Of Victorian Interest

Subscribe via Email

Of Victorian Interest

To submit items for Of Victorian Interest or Member Publications, please email felluga@purdue.edu

CFP: ACLA 2016 panel “Monsters: Theory, Translation, Transbiology” (9/23/2015; 3/17-20/2016)

CaptureAmerican Comparative Literature Association 2016 Meeting
Harvard University, March 17-20, 2016

The following CFP is relatively broad, and the organizers welcome papers from scholars who work in Victorian literature or the long 19th century. The ACLA deadline is September 23, 2015. Applicants can submit a proposal at the ACLA website: www.acla.org. Please direct inquiries to Janice Zehentbauer at jzehentb@uwo.ca.

Monsters: Theory, Translation, Transbiology
Organizer: Cristina Santos, Brock University
Co-Organizer: Janice Zehentbauer

From the enduring popularity of narratives such as Strange Case of Dr Jekyll and Mr Hyde (1886) to television series, such as the anthology American Horror Story, our cultures appear to be obsessed with bodies and psyches deemed “monstrous.” Jeffrey Jerome Cohen, editor of the collection of essays Monster Theory: Reading Culture, proposes that monster’s body is a cultural body, a body that cannot be categorically confined, but exists to problematize and to escape any categories we may create.  In their 2012 text Speaking of Monsters: A Teratological Anthology, editors Caroline Joan (Kay) S. Picart and John Edgar Browning contend that the monstrous is “always already global,” because it can and does escape national borders and notions of universality. Jack Halberstam, in Skin Shows: Gothic Horror and Technology of Monsters, similarly posits that monsters’ bodies are “[...] mobile, permeable and infinitely interpretable [...]” and that the monster is an “economic form in that it condenses various racial and sexual threats to nation, capitalism, and the bourgeoisie in one body.” Elsewhere, Halberstam asserts that monsters of contemporary fiction and film could be productively read as “transbiological” due to their assemblage of human, animal, and machine. Our panel starts from relatively broad questions: what is monstrous? How do monsters permeate cultures and national borders? How might monstrosity be translated? Can monstrosity be translated? We welcome interdisciplinary papers that explore facets, elements, and assemblages of the “monstrous,” from B.C.E. texts and art to works in the twenty-first century.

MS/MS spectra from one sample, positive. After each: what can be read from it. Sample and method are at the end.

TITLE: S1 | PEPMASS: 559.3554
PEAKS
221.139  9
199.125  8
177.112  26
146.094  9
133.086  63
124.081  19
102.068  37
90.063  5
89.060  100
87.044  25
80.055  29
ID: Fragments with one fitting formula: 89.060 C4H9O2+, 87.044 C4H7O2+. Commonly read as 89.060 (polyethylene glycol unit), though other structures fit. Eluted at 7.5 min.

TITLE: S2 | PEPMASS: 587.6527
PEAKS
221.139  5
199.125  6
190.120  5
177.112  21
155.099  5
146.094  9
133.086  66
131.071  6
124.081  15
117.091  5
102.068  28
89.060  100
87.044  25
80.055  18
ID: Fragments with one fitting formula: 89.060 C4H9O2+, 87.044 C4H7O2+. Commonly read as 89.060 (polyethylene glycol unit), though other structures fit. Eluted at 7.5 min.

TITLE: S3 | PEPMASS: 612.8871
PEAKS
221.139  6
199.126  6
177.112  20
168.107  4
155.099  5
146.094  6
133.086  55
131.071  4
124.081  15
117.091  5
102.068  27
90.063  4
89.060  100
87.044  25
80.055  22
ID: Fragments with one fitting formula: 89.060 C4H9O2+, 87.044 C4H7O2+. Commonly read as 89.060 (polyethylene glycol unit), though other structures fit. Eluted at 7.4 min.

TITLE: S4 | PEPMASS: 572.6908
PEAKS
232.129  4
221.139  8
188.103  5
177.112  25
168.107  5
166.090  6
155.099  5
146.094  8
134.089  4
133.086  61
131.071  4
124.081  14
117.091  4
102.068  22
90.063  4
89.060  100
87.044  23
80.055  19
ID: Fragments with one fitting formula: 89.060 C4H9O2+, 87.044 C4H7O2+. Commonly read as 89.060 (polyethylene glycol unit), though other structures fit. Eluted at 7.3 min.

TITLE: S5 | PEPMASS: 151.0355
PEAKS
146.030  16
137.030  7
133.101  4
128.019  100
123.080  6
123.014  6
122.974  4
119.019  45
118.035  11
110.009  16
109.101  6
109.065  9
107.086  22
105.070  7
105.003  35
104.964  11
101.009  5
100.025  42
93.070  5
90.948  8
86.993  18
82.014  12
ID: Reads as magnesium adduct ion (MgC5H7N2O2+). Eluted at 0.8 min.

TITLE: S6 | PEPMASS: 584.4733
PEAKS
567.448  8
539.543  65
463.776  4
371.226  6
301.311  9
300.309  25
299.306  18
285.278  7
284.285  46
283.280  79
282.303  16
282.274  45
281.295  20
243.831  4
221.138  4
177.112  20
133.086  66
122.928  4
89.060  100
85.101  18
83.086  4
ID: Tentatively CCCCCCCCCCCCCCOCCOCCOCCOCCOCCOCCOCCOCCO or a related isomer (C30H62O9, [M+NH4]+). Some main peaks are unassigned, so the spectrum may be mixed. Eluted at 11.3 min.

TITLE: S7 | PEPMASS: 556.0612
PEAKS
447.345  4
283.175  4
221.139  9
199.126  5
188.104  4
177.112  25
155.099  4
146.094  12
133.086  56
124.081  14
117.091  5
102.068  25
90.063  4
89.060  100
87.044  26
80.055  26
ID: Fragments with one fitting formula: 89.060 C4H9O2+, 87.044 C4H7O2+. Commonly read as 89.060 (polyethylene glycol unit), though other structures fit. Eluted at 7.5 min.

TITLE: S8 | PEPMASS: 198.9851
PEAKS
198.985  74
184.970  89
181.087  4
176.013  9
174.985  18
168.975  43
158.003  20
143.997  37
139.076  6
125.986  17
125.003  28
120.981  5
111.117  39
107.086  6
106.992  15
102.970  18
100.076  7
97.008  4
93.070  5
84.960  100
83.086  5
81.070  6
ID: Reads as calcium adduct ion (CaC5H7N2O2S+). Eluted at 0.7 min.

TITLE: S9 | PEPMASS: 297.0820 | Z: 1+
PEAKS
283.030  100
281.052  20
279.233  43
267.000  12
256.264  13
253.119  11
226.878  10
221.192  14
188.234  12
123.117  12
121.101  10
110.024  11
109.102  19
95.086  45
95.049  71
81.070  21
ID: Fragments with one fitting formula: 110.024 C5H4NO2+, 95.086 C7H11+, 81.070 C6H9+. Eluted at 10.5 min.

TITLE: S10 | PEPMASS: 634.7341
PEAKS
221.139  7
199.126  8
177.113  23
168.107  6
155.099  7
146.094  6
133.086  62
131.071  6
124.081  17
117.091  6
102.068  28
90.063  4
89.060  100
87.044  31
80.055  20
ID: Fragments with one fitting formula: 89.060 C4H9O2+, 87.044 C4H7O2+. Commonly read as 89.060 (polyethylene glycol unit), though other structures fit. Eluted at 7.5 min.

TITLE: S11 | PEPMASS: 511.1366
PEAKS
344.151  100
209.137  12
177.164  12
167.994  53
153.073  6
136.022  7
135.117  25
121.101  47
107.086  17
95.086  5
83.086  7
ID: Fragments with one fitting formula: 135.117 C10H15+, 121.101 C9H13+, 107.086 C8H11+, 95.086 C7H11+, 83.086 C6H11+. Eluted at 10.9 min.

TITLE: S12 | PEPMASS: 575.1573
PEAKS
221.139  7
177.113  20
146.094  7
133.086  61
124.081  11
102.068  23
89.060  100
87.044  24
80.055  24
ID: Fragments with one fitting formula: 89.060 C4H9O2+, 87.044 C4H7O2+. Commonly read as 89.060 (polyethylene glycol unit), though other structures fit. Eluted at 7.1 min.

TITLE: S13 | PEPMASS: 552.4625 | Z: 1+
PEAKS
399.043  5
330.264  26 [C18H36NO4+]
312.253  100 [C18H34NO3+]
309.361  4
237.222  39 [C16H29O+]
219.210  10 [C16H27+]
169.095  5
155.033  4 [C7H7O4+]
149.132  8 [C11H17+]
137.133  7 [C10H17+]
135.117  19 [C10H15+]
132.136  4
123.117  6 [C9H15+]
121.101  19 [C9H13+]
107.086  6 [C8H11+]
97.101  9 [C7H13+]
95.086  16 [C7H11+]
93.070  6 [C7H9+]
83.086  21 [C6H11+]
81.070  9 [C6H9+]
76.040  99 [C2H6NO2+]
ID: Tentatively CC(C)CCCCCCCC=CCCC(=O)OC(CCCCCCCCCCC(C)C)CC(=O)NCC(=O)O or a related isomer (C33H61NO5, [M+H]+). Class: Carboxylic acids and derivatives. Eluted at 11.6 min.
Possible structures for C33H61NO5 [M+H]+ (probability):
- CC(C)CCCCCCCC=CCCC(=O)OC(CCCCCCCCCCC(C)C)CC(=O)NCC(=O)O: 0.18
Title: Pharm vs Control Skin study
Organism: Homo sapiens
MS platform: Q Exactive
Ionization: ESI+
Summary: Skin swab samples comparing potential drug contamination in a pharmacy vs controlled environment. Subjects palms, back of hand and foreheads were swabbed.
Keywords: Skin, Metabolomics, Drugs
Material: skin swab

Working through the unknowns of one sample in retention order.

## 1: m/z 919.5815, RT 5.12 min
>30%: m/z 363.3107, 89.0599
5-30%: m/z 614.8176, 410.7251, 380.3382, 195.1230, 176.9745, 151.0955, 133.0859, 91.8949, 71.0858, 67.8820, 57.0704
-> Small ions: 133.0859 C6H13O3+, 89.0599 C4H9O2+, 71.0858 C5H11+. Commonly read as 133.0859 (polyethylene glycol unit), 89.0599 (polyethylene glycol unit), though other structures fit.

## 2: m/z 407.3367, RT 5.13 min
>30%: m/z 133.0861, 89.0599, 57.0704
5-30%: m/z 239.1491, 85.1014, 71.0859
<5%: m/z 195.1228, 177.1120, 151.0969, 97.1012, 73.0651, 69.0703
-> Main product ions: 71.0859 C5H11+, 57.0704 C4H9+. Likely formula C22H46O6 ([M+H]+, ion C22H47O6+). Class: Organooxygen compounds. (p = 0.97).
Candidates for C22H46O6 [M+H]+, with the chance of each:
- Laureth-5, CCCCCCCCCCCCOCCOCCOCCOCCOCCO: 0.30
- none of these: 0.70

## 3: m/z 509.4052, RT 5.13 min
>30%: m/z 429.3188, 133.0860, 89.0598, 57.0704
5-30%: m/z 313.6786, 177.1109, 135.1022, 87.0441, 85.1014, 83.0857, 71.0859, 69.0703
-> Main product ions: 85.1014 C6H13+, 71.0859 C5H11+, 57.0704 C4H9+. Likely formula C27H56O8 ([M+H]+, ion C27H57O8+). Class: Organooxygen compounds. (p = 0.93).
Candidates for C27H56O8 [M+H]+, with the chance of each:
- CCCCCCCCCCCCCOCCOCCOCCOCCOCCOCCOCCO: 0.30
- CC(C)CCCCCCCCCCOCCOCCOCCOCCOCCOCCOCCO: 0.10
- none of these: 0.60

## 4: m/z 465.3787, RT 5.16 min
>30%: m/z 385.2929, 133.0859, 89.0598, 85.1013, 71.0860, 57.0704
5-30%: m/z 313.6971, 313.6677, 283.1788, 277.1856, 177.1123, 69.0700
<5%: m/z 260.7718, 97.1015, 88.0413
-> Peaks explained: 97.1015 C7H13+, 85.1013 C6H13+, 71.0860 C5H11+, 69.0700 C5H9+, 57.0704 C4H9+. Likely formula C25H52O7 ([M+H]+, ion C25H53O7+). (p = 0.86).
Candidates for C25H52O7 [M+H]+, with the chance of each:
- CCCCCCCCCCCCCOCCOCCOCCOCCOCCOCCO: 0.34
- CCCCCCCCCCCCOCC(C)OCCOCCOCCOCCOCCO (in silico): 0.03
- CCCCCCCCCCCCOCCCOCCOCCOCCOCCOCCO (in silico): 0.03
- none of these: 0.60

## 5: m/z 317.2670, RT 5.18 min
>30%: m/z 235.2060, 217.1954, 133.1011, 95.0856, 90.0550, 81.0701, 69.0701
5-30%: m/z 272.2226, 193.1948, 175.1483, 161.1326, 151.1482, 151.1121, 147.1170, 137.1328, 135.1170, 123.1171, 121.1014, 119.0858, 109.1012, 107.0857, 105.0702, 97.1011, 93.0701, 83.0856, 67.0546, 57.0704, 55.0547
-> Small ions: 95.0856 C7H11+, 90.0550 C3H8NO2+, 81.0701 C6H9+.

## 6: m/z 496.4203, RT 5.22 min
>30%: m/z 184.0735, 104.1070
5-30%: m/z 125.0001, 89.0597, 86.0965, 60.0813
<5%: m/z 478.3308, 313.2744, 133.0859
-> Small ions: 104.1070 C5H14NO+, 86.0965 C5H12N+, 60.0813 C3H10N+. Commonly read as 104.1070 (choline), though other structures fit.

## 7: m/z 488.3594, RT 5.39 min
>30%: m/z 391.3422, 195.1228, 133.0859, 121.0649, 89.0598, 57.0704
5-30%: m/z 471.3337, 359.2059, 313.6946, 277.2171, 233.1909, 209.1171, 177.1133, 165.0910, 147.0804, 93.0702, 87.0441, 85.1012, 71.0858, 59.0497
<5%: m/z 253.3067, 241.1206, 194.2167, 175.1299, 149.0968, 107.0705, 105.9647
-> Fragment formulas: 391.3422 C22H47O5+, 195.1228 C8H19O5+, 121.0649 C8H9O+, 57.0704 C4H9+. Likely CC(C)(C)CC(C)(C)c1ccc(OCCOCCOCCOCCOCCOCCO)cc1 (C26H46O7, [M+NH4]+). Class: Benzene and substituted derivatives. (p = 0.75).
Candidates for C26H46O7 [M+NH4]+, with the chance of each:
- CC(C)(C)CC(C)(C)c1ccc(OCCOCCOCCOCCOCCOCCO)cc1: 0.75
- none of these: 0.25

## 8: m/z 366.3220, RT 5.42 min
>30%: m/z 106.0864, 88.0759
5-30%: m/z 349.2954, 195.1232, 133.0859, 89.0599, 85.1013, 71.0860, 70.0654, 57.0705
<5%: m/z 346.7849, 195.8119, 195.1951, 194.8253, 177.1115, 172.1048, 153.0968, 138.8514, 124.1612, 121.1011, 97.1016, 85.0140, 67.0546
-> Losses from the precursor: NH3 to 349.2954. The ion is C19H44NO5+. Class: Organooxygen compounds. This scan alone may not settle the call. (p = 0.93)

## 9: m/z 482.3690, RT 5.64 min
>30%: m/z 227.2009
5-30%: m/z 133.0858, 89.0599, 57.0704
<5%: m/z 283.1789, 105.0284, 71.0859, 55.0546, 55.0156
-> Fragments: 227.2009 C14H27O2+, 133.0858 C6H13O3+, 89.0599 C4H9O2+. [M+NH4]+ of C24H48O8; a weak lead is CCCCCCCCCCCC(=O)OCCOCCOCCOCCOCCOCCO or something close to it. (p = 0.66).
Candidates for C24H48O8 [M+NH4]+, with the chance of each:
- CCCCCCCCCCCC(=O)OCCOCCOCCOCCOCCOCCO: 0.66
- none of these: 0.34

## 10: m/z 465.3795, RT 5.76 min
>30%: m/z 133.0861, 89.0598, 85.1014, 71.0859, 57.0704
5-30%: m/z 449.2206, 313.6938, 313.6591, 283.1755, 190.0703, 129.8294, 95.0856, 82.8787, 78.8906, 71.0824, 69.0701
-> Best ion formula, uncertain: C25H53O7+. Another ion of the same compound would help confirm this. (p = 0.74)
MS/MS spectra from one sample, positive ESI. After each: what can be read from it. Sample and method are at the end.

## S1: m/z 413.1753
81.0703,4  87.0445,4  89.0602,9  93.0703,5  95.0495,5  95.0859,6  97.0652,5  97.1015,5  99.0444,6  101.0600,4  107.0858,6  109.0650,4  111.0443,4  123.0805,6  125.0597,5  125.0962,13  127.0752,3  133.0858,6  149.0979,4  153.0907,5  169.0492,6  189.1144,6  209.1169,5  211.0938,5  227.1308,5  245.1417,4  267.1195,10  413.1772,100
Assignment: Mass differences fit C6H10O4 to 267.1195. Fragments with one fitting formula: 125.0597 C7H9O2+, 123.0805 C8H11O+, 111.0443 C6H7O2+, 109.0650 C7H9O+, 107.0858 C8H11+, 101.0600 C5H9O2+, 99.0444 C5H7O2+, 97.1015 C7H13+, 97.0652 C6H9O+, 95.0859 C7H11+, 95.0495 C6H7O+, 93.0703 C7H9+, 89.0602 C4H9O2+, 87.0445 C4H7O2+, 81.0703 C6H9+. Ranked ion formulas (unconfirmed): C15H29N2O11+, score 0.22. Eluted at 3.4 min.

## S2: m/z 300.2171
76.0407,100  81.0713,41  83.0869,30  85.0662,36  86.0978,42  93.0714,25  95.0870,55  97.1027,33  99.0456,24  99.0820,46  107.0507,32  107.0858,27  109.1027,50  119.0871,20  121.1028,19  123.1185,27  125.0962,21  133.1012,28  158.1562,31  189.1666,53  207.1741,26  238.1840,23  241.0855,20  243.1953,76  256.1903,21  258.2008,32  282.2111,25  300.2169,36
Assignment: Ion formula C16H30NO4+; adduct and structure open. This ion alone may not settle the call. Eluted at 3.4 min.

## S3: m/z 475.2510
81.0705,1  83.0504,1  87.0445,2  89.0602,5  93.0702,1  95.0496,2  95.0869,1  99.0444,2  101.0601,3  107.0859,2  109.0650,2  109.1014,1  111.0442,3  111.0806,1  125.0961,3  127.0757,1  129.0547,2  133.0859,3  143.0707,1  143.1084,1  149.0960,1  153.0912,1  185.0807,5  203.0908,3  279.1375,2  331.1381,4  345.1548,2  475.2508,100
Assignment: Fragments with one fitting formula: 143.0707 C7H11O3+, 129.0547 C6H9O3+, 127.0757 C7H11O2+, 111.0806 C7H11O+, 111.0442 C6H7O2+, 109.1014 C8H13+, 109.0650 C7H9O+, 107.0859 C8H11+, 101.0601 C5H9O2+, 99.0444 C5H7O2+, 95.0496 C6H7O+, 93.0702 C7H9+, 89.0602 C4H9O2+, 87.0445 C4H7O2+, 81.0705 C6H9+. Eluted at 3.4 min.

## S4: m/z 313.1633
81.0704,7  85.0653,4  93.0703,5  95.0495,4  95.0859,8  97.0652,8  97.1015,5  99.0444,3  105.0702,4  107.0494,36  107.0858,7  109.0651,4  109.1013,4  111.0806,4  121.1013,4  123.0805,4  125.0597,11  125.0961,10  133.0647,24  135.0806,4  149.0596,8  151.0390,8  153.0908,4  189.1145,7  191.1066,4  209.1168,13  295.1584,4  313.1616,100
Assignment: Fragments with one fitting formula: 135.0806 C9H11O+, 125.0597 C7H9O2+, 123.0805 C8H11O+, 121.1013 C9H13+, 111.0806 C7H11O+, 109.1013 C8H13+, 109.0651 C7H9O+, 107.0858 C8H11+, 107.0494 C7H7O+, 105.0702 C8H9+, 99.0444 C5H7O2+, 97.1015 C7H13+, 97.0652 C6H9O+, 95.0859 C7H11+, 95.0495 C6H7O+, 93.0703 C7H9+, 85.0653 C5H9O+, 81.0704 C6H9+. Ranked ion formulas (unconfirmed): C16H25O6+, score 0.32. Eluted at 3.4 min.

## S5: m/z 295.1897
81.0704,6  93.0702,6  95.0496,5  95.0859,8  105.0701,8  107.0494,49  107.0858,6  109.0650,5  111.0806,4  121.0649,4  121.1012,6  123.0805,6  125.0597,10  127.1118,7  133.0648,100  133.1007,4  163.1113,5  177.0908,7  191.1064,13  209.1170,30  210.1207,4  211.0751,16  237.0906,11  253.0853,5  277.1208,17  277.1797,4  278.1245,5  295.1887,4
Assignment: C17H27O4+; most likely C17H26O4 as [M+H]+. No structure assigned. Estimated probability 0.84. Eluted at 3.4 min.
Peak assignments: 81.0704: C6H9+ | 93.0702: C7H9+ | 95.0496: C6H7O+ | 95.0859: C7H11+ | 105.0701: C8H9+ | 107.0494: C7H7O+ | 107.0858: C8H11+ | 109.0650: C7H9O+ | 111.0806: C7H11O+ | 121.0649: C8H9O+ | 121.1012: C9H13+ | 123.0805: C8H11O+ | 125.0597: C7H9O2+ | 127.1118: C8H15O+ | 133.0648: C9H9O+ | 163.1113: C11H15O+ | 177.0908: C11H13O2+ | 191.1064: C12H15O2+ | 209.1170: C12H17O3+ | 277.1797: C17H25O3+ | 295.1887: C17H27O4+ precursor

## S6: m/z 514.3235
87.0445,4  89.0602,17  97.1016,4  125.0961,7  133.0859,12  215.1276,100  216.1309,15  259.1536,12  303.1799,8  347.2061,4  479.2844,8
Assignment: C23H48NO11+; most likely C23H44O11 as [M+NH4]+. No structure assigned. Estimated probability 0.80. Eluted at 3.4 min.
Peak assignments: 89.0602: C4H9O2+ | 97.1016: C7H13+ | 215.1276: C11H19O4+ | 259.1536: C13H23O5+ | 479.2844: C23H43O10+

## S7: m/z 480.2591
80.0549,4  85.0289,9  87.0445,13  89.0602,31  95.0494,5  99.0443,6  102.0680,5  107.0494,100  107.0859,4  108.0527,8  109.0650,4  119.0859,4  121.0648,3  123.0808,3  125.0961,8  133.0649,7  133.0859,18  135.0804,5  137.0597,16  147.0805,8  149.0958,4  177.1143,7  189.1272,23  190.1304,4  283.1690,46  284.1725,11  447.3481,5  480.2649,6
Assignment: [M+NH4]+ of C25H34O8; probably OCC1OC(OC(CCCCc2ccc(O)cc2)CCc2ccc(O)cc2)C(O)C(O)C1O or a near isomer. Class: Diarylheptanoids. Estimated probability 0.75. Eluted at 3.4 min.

Tagged as: